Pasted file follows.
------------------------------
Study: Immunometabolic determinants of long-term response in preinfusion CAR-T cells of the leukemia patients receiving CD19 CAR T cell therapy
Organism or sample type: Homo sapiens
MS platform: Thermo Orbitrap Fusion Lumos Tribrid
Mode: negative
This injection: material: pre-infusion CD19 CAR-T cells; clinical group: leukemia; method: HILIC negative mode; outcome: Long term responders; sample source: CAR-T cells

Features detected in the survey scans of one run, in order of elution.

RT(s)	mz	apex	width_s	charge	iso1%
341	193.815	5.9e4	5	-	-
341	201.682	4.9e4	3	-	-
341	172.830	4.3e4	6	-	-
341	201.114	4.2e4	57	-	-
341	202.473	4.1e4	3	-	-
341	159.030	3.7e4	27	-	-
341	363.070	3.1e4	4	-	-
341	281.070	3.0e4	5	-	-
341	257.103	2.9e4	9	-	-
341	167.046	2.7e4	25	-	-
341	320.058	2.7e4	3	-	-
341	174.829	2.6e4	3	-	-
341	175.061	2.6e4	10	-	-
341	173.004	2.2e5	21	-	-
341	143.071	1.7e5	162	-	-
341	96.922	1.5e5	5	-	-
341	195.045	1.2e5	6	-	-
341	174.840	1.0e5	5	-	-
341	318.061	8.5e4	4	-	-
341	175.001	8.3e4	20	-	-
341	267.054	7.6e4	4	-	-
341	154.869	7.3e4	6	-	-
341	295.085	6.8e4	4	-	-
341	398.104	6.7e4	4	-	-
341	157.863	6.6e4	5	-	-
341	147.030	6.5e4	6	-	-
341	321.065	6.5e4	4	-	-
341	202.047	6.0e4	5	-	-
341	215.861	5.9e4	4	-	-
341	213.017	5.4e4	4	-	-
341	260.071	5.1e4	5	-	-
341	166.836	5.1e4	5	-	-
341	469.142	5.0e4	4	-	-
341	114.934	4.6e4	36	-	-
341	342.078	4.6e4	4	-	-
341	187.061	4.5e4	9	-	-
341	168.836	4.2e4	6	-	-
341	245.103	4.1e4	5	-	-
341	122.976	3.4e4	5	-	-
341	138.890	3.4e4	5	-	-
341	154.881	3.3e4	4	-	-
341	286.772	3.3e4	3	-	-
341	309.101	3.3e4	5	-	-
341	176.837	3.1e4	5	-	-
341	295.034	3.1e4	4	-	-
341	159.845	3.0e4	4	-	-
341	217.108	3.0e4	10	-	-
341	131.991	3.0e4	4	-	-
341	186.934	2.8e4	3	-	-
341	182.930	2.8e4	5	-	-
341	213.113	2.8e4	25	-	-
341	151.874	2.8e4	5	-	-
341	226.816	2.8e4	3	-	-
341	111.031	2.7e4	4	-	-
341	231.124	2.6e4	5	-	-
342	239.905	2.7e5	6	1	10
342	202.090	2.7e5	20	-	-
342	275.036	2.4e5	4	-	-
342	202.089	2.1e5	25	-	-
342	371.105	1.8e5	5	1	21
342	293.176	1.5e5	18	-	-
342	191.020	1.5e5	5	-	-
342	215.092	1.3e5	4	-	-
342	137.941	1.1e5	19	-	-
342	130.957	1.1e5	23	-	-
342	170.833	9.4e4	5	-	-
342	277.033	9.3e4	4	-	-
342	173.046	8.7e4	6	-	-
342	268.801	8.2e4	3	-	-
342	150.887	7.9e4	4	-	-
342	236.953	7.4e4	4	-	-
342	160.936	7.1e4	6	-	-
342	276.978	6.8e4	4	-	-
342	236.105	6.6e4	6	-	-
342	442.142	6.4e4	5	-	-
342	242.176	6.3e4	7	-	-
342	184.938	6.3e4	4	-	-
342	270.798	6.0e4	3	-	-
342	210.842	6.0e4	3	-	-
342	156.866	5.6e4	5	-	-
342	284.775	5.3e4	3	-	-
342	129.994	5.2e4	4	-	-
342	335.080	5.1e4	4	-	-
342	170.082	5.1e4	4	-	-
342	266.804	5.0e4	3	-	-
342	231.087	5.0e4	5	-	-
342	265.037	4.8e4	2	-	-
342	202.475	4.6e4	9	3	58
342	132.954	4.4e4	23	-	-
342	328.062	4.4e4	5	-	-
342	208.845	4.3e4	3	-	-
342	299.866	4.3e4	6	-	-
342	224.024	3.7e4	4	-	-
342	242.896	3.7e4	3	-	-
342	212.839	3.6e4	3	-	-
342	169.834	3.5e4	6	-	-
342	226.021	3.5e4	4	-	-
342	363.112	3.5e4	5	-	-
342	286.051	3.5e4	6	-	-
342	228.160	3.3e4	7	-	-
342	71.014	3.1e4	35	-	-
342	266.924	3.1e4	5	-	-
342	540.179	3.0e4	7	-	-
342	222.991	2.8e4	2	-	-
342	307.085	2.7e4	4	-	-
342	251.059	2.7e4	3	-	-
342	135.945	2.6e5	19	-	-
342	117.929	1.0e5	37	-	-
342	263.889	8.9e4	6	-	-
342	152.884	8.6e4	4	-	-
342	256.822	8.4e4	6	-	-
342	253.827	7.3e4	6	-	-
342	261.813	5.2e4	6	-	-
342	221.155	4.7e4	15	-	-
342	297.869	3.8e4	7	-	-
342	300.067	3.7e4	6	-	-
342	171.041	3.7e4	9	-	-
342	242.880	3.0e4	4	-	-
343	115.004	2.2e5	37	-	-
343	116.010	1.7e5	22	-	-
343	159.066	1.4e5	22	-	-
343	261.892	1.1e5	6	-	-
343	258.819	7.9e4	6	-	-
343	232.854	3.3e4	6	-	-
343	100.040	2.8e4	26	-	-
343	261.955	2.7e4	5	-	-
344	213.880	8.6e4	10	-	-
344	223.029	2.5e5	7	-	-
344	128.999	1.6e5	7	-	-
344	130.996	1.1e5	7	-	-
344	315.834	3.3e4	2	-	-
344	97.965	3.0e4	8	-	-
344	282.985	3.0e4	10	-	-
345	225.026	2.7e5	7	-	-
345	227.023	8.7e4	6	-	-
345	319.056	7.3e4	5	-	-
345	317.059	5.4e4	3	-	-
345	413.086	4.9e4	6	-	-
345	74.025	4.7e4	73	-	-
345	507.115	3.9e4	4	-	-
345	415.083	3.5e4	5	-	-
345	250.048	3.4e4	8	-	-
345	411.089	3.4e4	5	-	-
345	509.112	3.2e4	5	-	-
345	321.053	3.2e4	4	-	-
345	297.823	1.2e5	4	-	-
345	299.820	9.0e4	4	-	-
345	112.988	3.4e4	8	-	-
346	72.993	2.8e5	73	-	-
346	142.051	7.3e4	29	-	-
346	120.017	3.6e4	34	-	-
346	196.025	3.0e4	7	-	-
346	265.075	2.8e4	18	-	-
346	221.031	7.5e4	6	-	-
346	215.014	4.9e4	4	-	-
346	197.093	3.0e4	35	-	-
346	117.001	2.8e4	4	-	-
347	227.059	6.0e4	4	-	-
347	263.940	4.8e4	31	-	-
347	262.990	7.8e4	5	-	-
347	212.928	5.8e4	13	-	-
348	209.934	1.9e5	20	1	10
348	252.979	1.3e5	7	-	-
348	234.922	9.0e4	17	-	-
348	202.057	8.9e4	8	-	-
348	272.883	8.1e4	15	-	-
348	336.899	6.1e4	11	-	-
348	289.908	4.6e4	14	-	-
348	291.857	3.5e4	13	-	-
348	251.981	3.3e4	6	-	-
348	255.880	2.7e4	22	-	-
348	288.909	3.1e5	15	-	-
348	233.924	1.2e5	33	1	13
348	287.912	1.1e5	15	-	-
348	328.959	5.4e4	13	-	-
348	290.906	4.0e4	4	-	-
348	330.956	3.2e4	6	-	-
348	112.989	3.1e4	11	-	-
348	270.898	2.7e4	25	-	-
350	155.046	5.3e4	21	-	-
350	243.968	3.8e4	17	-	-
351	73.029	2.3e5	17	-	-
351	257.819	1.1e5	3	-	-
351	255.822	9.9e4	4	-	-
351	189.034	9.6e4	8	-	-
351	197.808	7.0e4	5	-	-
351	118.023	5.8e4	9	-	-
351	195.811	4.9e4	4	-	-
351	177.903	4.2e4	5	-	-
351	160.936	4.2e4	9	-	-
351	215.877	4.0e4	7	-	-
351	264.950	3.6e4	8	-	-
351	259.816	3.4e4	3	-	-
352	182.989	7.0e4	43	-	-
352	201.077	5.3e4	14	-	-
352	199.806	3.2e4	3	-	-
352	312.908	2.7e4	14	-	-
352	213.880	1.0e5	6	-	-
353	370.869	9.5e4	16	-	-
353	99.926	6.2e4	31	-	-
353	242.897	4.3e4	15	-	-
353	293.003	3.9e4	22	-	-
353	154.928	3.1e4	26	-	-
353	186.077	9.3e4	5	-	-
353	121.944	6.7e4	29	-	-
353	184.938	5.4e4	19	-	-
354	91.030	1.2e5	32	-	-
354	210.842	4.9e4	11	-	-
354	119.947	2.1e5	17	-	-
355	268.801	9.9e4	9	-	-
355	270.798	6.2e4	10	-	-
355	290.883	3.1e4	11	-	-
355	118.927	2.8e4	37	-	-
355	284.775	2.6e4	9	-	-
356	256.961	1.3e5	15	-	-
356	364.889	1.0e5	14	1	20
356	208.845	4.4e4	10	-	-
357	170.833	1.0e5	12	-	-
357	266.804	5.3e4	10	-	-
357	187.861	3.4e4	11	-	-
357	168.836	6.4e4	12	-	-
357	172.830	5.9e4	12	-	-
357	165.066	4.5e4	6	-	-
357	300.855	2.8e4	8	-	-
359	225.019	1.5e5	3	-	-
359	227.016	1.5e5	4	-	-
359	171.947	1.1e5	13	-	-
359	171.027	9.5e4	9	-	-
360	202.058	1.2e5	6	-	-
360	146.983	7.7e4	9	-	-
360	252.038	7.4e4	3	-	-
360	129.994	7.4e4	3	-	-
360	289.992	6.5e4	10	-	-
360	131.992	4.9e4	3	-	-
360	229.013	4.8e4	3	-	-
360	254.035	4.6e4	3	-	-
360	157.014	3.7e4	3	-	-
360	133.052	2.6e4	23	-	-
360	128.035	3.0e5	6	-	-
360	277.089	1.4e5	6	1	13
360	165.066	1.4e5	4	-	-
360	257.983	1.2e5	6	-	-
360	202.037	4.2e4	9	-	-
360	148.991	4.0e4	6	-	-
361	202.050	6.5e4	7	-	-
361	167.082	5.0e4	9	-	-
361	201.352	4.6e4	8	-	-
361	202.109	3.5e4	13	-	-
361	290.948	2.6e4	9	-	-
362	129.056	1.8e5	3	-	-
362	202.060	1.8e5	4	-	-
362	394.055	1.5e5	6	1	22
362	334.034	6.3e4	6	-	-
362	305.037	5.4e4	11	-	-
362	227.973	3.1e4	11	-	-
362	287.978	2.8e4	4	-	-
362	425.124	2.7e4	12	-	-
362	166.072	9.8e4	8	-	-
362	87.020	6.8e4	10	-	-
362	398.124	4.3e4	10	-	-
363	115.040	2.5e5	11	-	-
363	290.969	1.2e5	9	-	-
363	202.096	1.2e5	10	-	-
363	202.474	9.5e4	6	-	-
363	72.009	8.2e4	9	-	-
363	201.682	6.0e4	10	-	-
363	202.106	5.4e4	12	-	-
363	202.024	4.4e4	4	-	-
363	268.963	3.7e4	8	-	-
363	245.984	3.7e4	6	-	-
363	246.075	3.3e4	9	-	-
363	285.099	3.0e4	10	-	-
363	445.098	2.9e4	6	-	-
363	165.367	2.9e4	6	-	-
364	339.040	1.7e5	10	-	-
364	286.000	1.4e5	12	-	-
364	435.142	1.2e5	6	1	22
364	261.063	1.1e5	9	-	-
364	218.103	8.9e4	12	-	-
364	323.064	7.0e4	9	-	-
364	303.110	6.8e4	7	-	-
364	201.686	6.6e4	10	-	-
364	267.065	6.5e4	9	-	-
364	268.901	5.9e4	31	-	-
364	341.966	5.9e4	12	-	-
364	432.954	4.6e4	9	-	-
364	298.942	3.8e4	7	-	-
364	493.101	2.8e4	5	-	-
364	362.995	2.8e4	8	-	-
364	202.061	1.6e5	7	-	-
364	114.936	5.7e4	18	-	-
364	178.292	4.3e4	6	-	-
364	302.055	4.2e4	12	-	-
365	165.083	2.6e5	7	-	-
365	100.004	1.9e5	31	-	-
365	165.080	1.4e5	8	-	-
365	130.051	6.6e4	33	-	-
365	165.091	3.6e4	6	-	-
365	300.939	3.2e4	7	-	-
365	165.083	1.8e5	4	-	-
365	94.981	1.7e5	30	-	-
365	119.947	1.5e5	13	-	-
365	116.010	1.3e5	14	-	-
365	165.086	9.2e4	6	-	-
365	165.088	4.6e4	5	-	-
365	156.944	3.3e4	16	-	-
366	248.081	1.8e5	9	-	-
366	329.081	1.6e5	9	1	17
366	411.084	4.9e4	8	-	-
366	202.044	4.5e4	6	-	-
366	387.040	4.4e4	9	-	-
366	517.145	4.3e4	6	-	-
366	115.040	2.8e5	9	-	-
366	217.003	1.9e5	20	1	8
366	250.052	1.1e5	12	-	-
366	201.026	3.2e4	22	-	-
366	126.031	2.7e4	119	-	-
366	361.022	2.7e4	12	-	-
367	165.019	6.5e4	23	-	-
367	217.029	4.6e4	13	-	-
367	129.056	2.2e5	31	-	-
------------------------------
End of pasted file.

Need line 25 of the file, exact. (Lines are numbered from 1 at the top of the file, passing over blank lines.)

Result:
341	174.840	1.0e5	5	-	-